Tag: kde

Linux Distro and Desktop – The More the Merrier, Right?
By Ashok Ramachandran

Isn’t it great that the open source world gives you a lot of choices? When it comes to Linux distributions, shortly known tux64x64as distros, there are hundreds of them. Once you have selected a distro, you are up against a decision regarding the desktop. You need to know enough about the pros and cons of these choices so that you can pick the one that is right for you.

Let us briefly revisit the requirements for a successful migration.

You have to meet three requirements before installing Linux on your home PC:

  1. You have identified a demonstrable benefit you can gain by migrating to Linux
  2. You have done your prep work
  3. You have realistic expectations

By following these three steps, you will maximize your chances of success.

However, there is a mind boggling variety of Linux distros available.

Let us try and shortlist the Linux distros based on the following five criteria:

  1. Is it backed by a commercial vendor?
  2. Is desktop Linux for home a stated focus area for this vendor?
  3. Is a retail product available in the form of a CD/DVD?
  4. Are branded PC vendors shipping this distro pre-installed?
  5. Is paid support available, if needed?

We find that there are only two Linux distros that meet these five qualifications largely – Ubuntu and SUSE Linux.

100x100ubuntu

Ubuntu

  • Sponsored by Canonical.
  • You can download it free, buy it on DVD from Amazon or get a free CD shipped (takes 6 to 10 weeks).
  • Starter support for Ubuntu Desktop Edition is available for one year at $ 54.99 (as of Sept 2009).
  • Security update is available for 18 months from release.

100x100suse

SUSE

  • Sponsored by Novell.
  • You can download it free, buy it on DVD from Amazon.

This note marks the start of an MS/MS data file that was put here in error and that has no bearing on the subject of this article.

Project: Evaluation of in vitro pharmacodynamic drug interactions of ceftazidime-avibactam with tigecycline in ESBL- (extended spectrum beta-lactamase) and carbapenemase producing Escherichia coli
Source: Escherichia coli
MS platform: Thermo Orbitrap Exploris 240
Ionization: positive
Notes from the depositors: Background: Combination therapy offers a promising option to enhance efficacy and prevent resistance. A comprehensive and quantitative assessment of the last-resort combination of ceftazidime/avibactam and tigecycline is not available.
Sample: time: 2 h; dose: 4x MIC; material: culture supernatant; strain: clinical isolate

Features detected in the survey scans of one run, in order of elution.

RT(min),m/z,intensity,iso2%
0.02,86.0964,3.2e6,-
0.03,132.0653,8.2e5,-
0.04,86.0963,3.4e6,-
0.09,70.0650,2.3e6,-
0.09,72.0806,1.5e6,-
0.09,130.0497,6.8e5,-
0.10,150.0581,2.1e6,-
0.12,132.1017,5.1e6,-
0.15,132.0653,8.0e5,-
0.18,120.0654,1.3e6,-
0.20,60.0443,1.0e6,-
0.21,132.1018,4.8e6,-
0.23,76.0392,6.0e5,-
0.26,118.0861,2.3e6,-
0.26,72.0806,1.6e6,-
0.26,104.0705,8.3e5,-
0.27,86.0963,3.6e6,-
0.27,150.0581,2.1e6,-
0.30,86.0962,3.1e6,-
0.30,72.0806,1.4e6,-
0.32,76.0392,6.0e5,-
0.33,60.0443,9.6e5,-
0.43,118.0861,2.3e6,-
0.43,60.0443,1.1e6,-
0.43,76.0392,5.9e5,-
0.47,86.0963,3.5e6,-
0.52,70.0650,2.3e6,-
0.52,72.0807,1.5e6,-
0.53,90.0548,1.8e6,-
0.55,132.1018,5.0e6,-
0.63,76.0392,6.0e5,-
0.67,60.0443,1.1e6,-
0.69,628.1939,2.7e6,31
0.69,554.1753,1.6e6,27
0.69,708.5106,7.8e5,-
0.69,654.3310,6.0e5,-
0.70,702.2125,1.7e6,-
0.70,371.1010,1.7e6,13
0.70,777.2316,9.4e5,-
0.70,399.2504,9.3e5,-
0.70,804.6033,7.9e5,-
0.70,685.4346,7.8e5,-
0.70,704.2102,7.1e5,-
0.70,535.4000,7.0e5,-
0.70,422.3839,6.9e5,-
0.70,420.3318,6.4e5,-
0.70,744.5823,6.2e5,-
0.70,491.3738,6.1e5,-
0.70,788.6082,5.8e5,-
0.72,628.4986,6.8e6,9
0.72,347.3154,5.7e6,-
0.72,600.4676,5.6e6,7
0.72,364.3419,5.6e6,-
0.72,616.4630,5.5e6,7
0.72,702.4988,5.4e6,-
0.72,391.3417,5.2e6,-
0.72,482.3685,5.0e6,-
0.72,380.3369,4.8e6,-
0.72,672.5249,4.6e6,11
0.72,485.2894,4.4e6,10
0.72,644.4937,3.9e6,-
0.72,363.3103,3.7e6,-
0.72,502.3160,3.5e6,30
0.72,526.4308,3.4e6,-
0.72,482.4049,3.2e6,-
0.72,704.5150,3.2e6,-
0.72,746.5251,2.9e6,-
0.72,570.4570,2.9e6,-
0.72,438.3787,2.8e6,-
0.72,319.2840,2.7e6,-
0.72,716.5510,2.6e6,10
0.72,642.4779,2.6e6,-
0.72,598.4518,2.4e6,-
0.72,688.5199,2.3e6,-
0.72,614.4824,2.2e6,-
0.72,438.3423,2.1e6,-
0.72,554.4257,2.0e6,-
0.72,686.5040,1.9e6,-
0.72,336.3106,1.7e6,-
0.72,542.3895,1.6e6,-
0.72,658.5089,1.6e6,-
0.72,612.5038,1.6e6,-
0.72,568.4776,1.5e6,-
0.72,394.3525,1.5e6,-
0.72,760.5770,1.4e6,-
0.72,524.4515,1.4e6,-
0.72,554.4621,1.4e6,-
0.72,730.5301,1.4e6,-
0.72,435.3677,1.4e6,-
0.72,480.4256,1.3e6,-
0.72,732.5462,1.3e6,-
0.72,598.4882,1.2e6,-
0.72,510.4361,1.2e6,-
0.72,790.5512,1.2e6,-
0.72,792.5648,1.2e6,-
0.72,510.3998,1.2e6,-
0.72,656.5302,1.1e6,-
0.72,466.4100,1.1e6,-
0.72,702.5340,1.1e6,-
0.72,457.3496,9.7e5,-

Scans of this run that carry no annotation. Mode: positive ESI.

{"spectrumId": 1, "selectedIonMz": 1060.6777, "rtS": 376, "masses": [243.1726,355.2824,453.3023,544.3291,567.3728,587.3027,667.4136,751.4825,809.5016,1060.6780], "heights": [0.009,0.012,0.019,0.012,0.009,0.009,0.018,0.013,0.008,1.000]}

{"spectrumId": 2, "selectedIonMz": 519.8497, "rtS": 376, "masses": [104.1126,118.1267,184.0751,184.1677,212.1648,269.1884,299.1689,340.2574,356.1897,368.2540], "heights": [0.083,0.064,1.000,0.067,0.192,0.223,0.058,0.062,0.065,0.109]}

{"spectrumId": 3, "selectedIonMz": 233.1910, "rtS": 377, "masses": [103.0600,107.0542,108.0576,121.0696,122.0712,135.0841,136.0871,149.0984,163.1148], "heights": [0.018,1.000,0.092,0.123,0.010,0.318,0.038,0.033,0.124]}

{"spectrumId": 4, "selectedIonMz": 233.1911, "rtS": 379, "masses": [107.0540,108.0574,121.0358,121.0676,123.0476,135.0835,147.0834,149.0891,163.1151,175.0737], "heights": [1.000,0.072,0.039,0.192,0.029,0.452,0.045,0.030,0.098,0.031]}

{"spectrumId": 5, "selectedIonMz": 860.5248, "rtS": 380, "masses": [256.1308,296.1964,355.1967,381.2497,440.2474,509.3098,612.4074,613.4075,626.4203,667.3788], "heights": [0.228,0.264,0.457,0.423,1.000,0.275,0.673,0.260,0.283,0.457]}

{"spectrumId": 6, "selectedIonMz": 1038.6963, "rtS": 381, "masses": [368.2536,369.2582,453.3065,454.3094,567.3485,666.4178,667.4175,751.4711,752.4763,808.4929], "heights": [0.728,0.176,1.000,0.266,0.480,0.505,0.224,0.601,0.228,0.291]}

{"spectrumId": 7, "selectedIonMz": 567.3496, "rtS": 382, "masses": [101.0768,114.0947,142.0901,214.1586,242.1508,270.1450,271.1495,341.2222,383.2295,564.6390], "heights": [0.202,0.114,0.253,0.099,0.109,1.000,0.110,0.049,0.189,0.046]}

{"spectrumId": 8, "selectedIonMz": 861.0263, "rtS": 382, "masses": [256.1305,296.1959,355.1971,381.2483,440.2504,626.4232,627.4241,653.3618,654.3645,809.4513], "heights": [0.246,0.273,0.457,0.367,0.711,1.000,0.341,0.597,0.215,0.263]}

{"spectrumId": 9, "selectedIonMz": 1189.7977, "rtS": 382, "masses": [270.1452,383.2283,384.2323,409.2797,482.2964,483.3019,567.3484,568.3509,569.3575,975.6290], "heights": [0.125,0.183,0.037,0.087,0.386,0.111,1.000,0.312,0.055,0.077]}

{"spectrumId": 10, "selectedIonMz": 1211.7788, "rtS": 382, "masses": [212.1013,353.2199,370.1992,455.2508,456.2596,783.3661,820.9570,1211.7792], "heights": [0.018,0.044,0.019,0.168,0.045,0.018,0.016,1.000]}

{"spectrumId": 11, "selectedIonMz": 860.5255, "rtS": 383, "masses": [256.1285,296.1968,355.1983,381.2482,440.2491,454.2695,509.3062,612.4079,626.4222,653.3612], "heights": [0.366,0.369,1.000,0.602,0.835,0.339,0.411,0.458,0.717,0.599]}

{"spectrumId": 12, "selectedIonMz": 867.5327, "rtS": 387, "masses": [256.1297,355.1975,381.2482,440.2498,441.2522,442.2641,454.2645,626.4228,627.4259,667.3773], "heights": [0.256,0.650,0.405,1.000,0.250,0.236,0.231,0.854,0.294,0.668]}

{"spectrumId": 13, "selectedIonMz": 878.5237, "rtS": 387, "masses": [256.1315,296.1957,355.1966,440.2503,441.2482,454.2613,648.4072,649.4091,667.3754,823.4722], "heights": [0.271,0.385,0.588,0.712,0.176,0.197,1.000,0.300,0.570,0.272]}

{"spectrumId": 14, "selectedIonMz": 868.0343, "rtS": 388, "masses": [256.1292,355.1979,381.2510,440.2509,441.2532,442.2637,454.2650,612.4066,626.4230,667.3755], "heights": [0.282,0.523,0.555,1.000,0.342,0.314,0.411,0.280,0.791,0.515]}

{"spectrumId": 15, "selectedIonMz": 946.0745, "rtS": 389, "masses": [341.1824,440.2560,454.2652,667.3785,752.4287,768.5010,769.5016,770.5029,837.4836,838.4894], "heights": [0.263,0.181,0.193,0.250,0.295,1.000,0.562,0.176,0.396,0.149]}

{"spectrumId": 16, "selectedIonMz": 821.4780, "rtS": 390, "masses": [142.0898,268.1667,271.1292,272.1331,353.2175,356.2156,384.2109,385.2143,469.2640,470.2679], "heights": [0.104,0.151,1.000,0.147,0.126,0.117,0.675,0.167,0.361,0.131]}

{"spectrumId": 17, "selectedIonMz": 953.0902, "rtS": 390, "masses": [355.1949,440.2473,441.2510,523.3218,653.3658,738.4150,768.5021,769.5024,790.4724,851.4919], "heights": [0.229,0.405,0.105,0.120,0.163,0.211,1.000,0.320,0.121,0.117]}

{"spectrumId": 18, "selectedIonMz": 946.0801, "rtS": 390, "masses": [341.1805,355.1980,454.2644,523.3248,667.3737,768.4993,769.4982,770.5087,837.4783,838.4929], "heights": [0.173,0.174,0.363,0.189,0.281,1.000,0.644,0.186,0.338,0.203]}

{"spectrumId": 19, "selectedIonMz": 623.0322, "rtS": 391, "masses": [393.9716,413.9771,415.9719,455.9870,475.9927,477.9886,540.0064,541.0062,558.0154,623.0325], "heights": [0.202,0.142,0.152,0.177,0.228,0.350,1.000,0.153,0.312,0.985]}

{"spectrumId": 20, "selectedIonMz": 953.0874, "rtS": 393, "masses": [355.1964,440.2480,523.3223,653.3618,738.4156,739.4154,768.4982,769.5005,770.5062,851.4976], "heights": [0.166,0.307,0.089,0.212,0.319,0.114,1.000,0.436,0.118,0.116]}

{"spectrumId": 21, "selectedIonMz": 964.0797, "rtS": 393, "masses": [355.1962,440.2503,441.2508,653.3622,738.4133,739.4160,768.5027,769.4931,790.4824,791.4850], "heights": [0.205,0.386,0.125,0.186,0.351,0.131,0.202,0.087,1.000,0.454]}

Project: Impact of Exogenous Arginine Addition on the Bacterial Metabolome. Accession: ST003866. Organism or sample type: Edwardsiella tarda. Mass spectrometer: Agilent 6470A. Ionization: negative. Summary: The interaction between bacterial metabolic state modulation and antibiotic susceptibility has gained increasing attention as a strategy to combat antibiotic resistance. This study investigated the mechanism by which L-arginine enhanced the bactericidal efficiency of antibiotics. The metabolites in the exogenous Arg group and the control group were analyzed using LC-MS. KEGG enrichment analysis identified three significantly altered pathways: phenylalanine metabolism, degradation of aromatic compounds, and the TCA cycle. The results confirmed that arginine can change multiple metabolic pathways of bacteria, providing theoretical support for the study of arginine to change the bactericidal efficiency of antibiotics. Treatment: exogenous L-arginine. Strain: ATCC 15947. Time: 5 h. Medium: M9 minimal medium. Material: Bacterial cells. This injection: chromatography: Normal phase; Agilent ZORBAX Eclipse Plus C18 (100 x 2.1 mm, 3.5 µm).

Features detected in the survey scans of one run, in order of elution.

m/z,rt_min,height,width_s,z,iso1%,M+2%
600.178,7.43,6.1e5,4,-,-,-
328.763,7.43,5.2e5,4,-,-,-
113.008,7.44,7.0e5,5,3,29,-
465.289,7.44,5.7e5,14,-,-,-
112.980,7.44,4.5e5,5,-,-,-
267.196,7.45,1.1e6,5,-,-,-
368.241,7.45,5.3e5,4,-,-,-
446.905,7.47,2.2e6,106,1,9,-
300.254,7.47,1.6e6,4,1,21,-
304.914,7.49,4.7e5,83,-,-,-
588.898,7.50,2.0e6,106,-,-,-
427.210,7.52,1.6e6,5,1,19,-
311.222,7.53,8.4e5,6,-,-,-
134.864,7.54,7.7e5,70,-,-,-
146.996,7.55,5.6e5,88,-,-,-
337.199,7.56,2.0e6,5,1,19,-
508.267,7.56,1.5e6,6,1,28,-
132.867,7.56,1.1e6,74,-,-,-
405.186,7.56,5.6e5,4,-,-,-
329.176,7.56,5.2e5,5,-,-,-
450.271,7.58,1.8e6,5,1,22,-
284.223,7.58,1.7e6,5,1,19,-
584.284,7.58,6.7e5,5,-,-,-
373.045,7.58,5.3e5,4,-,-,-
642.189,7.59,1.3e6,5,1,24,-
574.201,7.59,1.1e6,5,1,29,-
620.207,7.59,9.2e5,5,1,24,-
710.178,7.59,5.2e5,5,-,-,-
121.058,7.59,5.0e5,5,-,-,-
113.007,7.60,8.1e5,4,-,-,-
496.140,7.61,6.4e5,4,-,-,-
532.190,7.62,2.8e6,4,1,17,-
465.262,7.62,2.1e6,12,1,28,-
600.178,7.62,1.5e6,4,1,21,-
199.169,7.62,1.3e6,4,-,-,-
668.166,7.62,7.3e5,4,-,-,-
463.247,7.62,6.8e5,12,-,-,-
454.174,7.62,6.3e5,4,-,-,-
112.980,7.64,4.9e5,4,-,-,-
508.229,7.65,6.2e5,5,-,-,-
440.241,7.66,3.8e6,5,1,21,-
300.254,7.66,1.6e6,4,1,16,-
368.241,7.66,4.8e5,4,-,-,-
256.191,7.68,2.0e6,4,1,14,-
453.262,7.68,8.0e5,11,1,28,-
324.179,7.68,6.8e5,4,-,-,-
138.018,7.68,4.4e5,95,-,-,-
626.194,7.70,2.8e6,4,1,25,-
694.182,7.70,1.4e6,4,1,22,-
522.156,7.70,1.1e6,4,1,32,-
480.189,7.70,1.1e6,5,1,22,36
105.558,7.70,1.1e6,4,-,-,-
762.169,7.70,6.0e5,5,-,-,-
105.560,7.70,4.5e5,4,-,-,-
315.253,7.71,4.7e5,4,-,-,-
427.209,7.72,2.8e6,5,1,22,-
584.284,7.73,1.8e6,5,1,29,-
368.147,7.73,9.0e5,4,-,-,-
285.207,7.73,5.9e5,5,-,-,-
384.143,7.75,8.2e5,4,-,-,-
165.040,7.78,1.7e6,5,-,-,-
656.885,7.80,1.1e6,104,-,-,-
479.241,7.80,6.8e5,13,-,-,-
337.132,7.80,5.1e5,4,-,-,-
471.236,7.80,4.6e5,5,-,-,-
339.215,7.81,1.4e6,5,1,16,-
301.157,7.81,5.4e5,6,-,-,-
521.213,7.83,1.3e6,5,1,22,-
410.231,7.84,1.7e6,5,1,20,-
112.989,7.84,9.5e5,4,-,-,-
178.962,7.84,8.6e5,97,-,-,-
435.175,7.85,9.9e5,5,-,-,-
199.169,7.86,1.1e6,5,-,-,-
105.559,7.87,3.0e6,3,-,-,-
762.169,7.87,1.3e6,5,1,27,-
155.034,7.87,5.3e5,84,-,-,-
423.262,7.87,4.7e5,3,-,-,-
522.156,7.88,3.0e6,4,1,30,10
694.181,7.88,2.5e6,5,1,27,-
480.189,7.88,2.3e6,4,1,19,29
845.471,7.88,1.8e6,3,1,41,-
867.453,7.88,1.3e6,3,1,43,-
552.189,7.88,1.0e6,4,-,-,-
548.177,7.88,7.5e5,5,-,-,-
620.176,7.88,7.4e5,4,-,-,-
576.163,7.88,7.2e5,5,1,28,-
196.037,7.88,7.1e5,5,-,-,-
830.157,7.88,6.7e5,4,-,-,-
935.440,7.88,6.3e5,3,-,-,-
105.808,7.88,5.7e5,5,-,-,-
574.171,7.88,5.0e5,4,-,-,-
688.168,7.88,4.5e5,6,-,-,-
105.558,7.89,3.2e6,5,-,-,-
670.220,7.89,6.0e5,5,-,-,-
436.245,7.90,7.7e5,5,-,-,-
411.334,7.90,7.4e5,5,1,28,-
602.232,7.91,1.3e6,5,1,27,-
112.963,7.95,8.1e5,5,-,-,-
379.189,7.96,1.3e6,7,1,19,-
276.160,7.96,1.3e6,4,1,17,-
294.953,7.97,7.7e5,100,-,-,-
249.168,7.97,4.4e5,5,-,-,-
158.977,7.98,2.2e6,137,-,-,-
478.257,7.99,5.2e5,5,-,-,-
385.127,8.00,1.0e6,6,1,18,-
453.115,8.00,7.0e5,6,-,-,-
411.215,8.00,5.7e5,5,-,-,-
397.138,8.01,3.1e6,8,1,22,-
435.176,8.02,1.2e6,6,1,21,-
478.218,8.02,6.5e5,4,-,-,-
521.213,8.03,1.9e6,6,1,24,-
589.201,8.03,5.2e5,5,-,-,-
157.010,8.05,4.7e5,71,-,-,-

• You can buy a package from Novell consisting of a DVD with printed manual and 90-Day installation support (by phone or e-mail) for $59.95 (as of Sept 2009).
  • Security update is available for 2 years from release.

Can I buy Linux pre-installed from a branded PC vendor? Dell offers PCs for the home and home office market pre-installed with Ubuntu Linux. HP and MSI offer PCs with Novell SUSE Linux Enterprise Desktop pre-installed. Asus offers notebooks with Xandros Linux pre-installed. Acer offers notebooks with Linpus Linux.

Can I get Linux pre-installed from another vendor? Zareason, Berkley, CA and System76, Denver, CO sell Ubuntu Linux desktops and laptops.

Which desktop? Though there are other options available, we will restrict our selection to the two leading desktops, namely GNOME and KDE.

48x48gnome

GNOME

  • GNOME is a very mature and stable desktop.
  • The GNOME project has well defined human interface guidelines to make the desktop and applications easy to use. Most GNOME applications follow these guidelines, resulting in common usability between applications.
  • GNOME doesn’t provide a graphical interface for some of the settings. Users will have to use the command line interface for these.

48x48kde

KDE

  • KDE is also a very mature desktop. However, KDE 4 was completely rewritten and so had some issues. The recent 4.3 version seems to be more stable.
  • KDE is also better for new users switching from Windows, and relies less on the command line interface.
  • Unfortunately, KDE does not use Firefox as the default web browser or OpenOffice as the default office suite. You will have to install Firefox and OpenOffice subsequently.



If you are planning to use an older machine and just require stability and an uncluttered approach then you can go with GNOME. However, if you have a newer machine, looking for a desktop closer to Windows and avoid the command line interface, then KDE is your best bet.

Ashok shows home PC users how to successfully migrate to Linux. He writes articles applying Product Management concepts to open source software and related topics.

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Burned by Ubuntu?

By Kurt Hartman

If you’ve been involved with the IT community at all, or are even a serious internet addict, the chances are high that you have heard of Ubuntu Linux. If you have heard of it, then the chances are also good that you have considered installing the operating system, and playing around with it a little.

If you did install it, say, 2-3 years ago, chances are, things didn’t work properly. I mean, things that “just worked” in good ole’ XP, failed you entirely. You then did what you could to get rid of it, and vowed never to get involved with Linux ever again.

I would know, as I had similar problems the first time I ventured into the land of Linux. Here is my dim recollection of that moment.

I don’t remember the first time I heard of Ubuntu. I only remember a few things about my experience installing it for the first time:

  1. It installed fairly quickly.
  2. I could never get my wireless card to work properly.
  3. They forced me to fix things via the command line